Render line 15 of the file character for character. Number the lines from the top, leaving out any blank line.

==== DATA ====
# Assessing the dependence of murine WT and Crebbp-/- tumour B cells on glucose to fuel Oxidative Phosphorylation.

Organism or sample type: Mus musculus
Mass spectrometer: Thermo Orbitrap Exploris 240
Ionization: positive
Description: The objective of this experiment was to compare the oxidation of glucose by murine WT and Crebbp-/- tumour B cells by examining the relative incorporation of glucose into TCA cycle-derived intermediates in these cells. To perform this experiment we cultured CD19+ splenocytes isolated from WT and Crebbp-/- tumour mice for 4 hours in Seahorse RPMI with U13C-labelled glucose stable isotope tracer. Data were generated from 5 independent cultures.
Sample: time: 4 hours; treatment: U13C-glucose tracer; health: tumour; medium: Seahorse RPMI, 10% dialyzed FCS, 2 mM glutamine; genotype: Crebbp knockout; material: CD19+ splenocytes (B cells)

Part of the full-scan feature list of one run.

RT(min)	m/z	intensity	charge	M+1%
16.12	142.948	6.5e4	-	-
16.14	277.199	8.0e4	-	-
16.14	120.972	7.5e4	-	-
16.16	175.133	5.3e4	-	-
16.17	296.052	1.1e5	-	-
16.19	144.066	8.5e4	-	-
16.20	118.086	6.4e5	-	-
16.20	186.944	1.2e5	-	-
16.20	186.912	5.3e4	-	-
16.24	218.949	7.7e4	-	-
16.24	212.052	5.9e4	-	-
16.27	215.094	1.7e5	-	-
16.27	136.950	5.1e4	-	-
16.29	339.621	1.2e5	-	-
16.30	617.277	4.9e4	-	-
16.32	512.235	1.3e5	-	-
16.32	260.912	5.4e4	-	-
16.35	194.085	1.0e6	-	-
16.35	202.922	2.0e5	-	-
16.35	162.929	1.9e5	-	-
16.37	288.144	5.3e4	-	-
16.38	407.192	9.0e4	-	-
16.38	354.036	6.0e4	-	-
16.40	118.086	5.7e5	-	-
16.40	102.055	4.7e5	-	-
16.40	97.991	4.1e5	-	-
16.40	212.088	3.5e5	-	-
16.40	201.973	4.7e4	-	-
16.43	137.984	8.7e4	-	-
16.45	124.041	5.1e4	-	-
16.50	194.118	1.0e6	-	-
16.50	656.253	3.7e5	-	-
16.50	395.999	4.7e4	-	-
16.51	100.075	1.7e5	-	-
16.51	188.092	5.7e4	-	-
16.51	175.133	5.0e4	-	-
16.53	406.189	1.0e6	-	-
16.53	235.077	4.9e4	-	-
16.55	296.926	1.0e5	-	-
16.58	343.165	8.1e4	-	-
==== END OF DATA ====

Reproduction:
16.20	118.086	6.4e5	-	-